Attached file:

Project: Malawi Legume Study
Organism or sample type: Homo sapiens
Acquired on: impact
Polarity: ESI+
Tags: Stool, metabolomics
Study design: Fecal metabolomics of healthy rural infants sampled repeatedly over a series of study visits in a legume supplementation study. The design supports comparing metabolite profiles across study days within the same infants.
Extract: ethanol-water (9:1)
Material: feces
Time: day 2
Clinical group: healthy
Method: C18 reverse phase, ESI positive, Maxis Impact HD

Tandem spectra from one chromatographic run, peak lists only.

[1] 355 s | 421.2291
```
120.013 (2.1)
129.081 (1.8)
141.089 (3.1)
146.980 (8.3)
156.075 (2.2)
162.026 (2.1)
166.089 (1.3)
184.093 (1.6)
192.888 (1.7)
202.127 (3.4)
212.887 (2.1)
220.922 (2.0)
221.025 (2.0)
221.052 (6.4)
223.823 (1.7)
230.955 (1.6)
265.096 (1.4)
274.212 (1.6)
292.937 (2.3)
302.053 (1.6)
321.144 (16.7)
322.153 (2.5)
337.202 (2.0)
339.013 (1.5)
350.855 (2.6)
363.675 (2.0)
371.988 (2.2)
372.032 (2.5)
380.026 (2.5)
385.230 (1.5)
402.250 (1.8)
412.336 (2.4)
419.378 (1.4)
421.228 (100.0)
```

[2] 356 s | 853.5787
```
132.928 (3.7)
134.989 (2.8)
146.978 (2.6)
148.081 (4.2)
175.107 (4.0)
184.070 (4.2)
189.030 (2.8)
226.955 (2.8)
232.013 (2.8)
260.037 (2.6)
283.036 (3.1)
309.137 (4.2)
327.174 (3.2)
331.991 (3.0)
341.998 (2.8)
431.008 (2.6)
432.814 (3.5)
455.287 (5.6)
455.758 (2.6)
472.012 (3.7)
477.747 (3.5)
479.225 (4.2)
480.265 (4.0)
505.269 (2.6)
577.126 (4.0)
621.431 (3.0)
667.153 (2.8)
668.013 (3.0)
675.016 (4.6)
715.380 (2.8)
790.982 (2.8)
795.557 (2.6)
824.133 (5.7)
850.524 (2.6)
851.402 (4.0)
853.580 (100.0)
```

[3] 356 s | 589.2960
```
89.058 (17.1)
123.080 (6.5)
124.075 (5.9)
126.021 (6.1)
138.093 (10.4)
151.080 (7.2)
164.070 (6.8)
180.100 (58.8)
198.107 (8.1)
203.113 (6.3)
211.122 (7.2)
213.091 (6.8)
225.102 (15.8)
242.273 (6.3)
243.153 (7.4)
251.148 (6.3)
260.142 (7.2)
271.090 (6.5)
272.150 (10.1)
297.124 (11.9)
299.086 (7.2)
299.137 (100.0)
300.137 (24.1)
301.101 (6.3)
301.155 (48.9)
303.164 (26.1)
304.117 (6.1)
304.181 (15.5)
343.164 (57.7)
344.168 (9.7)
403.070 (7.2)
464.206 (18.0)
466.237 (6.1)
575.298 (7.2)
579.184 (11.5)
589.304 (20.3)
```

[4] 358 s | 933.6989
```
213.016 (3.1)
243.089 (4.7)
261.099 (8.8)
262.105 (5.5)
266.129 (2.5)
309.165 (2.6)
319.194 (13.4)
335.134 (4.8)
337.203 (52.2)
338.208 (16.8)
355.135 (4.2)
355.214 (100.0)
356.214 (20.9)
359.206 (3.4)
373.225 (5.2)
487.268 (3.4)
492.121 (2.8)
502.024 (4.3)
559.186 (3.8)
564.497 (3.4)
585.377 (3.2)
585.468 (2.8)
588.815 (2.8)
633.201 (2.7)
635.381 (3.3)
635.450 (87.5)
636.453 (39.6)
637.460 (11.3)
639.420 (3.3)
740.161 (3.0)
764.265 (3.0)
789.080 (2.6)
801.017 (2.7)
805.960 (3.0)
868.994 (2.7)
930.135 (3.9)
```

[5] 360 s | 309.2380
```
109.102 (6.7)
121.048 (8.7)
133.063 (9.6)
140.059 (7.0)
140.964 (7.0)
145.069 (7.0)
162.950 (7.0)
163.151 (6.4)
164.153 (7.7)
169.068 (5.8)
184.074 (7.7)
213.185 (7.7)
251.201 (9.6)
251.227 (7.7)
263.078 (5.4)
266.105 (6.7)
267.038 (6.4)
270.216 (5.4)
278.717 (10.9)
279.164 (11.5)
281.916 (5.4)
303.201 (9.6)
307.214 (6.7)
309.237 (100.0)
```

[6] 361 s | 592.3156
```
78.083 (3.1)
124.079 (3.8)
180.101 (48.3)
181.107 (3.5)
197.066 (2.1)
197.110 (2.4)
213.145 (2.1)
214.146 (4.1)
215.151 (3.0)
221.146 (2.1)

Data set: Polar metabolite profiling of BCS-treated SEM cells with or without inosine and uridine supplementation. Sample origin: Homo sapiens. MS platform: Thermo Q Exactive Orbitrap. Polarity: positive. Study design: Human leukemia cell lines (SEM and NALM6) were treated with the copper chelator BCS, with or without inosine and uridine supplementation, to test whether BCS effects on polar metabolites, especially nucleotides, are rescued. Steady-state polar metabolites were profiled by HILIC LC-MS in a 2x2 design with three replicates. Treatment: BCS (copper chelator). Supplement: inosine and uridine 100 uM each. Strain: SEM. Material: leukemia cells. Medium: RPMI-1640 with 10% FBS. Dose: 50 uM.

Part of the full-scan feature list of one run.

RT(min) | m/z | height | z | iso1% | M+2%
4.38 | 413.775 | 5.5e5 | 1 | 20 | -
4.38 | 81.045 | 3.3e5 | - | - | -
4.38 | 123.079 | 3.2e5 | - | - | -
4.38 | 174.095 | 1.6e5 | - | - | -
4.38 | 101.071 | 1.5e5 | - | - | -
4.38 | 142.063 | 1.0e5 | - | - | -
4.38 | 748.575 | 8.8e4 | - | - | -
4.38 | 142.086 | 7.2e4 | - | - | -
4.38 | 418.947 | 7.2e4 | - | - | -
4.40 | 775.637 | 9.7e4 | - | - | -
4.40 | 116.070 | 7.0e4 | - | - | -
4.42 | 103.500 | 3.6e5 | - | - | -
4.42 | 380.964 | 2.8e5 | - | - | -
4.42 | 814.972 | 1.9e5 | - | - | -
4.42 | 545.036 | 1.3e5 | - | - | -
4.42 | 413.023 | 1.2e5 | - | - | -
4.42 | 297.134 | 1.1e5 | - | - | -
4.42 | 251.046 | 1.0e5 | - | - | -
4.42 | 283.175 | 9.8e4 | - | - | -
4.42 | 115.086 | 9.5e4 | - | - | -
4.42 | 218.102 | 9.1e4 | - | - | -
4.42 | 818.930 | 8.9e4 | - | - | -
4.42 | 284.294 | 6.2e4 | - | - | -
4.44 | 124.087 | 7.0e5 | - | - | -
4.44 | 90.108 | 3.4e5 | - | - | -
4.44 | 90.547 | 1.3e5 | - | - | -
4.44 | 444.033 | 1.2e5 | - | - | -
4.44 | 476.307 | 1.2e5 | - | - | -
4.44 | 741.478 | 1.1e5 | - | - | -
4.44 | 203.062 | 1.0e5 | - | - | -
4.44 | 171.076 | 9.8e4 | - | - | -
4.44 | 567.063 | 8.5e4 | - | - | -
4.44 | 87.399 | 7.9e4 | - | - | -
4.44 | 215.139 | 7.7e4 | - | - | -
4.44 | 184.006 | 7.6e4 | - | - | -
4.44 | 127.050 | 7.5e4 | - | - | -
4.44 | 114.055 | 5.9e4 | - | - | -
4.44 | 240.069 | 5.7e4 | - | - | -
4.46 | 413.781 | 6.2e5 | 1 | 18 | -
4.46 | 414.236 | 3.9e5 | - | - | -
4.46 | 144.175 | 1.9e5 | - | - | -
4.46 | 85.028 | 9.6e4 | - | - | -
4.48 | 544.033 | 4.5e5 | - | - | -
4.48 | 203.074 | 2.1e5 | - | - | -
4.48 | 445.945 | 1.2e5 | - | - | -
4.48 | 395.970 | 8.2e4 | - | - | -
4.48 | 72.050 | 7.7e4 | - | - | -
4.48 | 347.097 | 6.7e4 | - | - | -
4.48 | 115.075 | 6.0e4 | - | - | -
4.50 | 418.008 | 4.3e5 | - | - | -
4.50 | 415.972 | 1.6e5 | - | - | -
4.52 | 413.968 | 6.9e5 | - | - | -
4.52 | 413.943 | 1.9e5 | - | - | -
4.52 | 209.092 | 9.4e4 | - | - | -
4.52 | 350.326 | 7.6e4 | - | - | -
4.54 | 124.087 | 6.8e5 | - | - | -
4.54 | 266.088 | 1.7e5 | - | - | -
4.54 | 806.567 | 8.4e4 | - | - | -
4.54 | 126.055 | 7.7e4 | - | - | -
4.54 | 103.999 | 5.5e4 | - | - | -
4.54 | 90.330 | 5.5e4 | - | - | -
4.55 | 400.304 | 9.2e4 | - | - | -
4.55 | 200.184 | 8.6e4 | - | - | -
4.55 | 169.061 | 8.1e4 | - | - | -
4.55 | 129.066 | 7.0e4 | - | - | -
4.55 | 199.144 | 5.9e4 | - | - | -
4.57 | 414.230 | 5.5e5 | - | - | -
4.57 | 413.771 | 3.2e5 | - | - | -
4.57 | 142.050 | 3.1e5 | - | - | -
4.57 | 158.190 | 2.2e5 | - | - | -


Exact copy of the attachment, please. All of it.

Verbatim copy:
Project: Malawi Legume Study
Organism or sample type: Homo sapiens
Acquired on: impact
Polarity: ESI+
Tags: Stool, metabolomics
Study design: Fecal metabolomics of healthy rural infants sampled repeatedly over a series of study visits in a legume supplementation study. The design supports comparing metabolite profiles across study days within the same infants.
Extract: ethanol-water (9:1)
Material: feces
Time: day 2
Clinical group: healthy
Method: C18 reverse phase, ESI positive, Maxis Impact HD

Tandem spectra from one chromatographic run, peak lists only.

[1] 355 s | 421.2291
```
120.013 (2.1)
129.081 (1.8)
141.089 (3.1)
146.980 (8.3)
156.075 (2.2)
162.026 (2.1)
166.089 (1.3)
184.093 (1.6)
192.888 (1.7)
202.127 (3.4)
212.887 (2.1)
220.922 (2.0)
221.025 (2.0)
221.052 (6.4)
223.823 (1.7)
230.955 (1.6)
265.096 (1.4)
274.212 (1.6)
292.937 (2.3)
302.053 (1.6)
321.144 (16.7)
322.153 (2.5)
337.202 (2.0)
339.013 (1.5)
350.855 (2.6)
363.675 (2.0)
371.988 (2.2)
372.032 (2.5)
380.026 (2.5)
385.230 (1.5)
402.250 (1.8)
412.336 (2.4)
419.378 (1.4)
421.228 (100.0)
```

[2] 356 s | 853.5787
```
132.928 (3.7)
134.989 (2.8)
146.978 (2.6)
148.081 (4.2)
175.107 (4.0)
184.070 (4.2)
189.030 (2.8)
226.955 (2.8)
232.013 (2.8)
260.037 (2.6)
283.036 (3.1)
309.137 (4.2)
327.174 (3.2)
331.991 (3.0)
341.998 (2.8)
431.008 (2.6)
432.814 (3.5)
455.287 (5.6)
455.758 (2.6)
472.012 (3.7)
477.747 (3.5)
479.225 (4.2)
480.265 (4.0)
505.269 (2.6)
577.126 (4.0)
621.431 (3.0)
667.153 (2.8)
668.013 (3.0)
675.016 (4.6)
715.380 (2.8)
790.982 (2.8)
795.557 (2.6)
824.133 (5.7)
850.524 (2.6)
851.402 (4.0)
853.580 (100.0)
```

[3] 356 s | 589.2960
```
89.058 (17.1)
123.080 (6.5)
124.075 (5.9)
126.021 (6.1)
138.093 (10.4)
151.080 (7.2)
164.070 (6.8)
180.100 (58.8)
198.107 (8.1)
203.113 (6.3)
211.122 (7.2)
213.091 (6.8)
225.102 (15.8)
242.273 (6.3)
243.153 (7.4)
251.148 (6.3)
260.142 (7.2)
271.090 (6.5)
272.150 (10.1)
297.124 (11.9)
299.086 (7.2)
299.137 (100.0)
300.137 (24.1)
301.101 (6.3)
301.155 (48.9)
303.164 (26.1)
304.117 (6.1)
304.181 (15.5)
343.164 (57.7)
344.168 (9.7)
403.070 (7.2)
464.206 (18.0)
466.237 (6.1)
575.298 (7.2)
579.184 (11.5)
589.304 (20.3)
```

[4] 358 s | 933.6989
```
213.016 (3.1)
243.089 (4.7)
261.099 (8.8)
262.105 (5.5)
266.129 (2.5)
309.165 (2.6)
319.194 (13.4)
335.134 (4.8)
337.203 (52.2)
338.208 (16.8)
355.135 (4.2)
355.214 (100.0)
356.214 (20.9)
359.206 (3.4)
373.225 (5.2)
487.268 (3.4)
492.121 (2.8)
502.024 (4.3)
559.186 (3.8)
564.497 (3.4)
585.377 (3.2)
585.468 (2.8)
588.815 (2.8)
633.201 (2.7)
635.381 (3.3)
635.450 (87.5)
636.453 (39.6)
637.460 (11.3)
639.420 (3.3)
740.161 (3.0)
764.265 (3.0)
789.080 (2.6)
801.017 (2.7)
805.960 (3.0)
868.994 (2.7)
930.135 (3.9)
```

[5] 360 s | 309.2380
```
109.102 (6.7)
121.048 (8.7)
133.063 (9.6)
140.059 (7.0)
140.964 (7.0)
145.069 (7.0)
162.950 (7.0)
163.151 (6.4)
164.153 (7.7)
169.068 (5.8)
184.074 (7.7)
213.185 (7.7)
251.201 (9.6)
251.227 (7.7)
263.078 (5.4)
266.105 (6.7)
267.038 (6.4)
270.216 (5.4)
278.717 (10.9)
279.164 (11.5)
281.916 (5.4)
303.201 (9.6)
307.214 (6.7)
309.237 (100.0)
```

[6] 361 s | 592.3156
```
78.083 (3.1)
124.079 (3.8)
180.101 (48.3)
181.107 (3.5)
197.066 (2.1)
197.110 (2.4)
213.145 (2.1)
214.146 (4.1)
215.151 (3.0)
221.146 (2.1)

Data set: Polar metabolite profiling of BCS-treated SEM cells with or without inosine and uridine supplementation. Sample origin: Homo sapiens. MS platform: Thermo Q Exactive Orbitrap. Polarity: positive. Study design: Human leukemia cell lines (SEM and NALM6) were treated with the copper chelator BCS, with or without inosine and uridine supplementation, to test whether BCS effects on polar metabolites, especially nucleotides, are rescued. Steady-state polar metabolites were profiled by HILIC LC-MS in a 2x2 design with three replicates. Treatment: BCS (copper chelator). Supplement: inosine and uridine 100 uM each. Strain: SEM. Material: leukemia cells. Medium: RPMI-1640 with 10% FBS. Dose: 50 uM.

Part of the full-scan feature list of one run.

RT(min) | m/z | height | z | iso1% | M+2%
4.38 | 413.775 | 5.5e5 | 1 | 20 | -
4.38 | 81.045 | 3.3e5 | - | - | -
4.38 | 123.079 | 3.2e5 | - | - | -
4.38 | 174.095 | 1.6e5 | - | - | -
4.38 | 101.071 | 1.5e5 | - | - | -
4.38 | 142.063 | 1.0e5 | - | - | -
4.38 | 748.575 | 8.8e4 | - | - | -
4.38 | 142.086 | 7.2e4 | - | - | -
4.38 | 418.947 | 7.2e4 | - | - | -
4.40 | 775.637 | 9.7e4 | - | - | -
4.40 | 116.070 | 7.0e4 | - | - | -
4.42 | 103.500 | 3.6e5 | - | - | -
4.42 | 380.964 | 2.8e5 | - | - | -
4.42 | 814.972 | 1.9e5 | - | - | -
4.42 | 545.036 | 1.3e5 | - | - | -
4.42 | 413.023 | 1.2e5 | - | - | -
4.42 | 297.134 | 1.1e5 | - | - | -
4.42 | 251.046 | 1.0e5 | - | - | -
4.42 | 283.175 | 9.8e4 | - | - | -
4.42 | 115.086 | 9.5e4 | - | - | -
4.42 | 218.102 | 9.1e4 | - | - | -
4.42 | 818.930 | 8.9e4 | - | - | -
4.42 | 284.294 | 6.2e4 | - | - | -
4.44 | 124.087 | 7.0e5 | - | - | -
4.44 | 90.108 | 3.4e5 | - | - | -
4.44 | 90.547 | 1.3e5 | - | - | -
4.44 | 444.033 | 1.2e5 | - | - | -
4.44 | 476.307 | 1.2e5 | - | - | -
4.44 | 741.478 | 1.1e5 | - | - | -
4.44 | 203.062 | 1.0e5 | - | - | -
4.44 | 171.076 | 9.8e4 | - | - | -
4.44 | 567.063 | 8.5e4 | - | - | -
4.44 | 87.399 | 7.9e4 | - | - | -
4.44 | 215.139 | 7.7e4 | - | - | -
4.44 | 184.006 | 7.6e4 | - | - | -
4.44 | 127.050 | 7.5e4 | - | - | -
4.44 | 114.055 | 5.9e4 | - | - | -
4.44 | 240.069 | 5.7e4 | - | - | -
4.46 | 413.781 | 6.2e5 | 1 | 18 | -
4.46 | 414.236 | 3.9e5 | - | - | -
4.46 | 144.175 | 1.9e5 | - | - | -
4.46 | 85.028 | 9.6e4 | - | - | -
4.48 | 544.033 | 4.5e5 | - | - | -
4.48 | 203.074 | 2.1e5 | - | - | -
4.48 | 445.945 | 1.2e5 | - | - | -
4.48 | 395.970 | 8.2e4 | - | - | -
4.48 | 72.050 | 7.7e4 | - | - | -
4.48 | 347.097 | 6.7e4 | - | - | -
4.48 | 115.075 | 6.0e4 | - | - | -
4.50 | 418.008 | 4.3e5 | - | - | -
4.50 | 415.972 | 1.6e5 | - | - | -
4.52 | 413.968 | 6.9e5 | - | - | -
4.52 | 413.943 | 1.9e5 | - | - | -
4.52 | 209.092 | 9.4e4 | - | - | -
4.52 | 350.326 | 7.6e4 | - | - | -
4.54 | 124.087 | 6.8e5 | - | - | -
4.54 | 266.088 | 1.7e5 | - | - | -
4.54 | 806.567 | 8.4e4 | - | - | -
4.54 | 126.055 | 7.7e4 | - | - | -
4.54 | 103.999 | 5.5e4 | - | - | -
4.54 | 90.330 | 5.5e4 | - | - | -
4.55 | 400.304 | 9.2e4 | - | - | -
4.55 | 200.184 | 8.6e4 | - | - | -
4.55 | 169.061 | 8.1e4 | - | - | -
4.55 | 129.066 | 7.0e4 | - | - | -
4.55 | 199.144 | 5.9e4 | - | - | -
4.57 | 414.230 | 5.5e5 | - | - | -
4.57 | 413.771 | 3.2e5 | - | - | -
4.57 | 142.050 | 3.1e5 | - | - | -
4.57 | 158.190 | 2.2e5 | - | - | -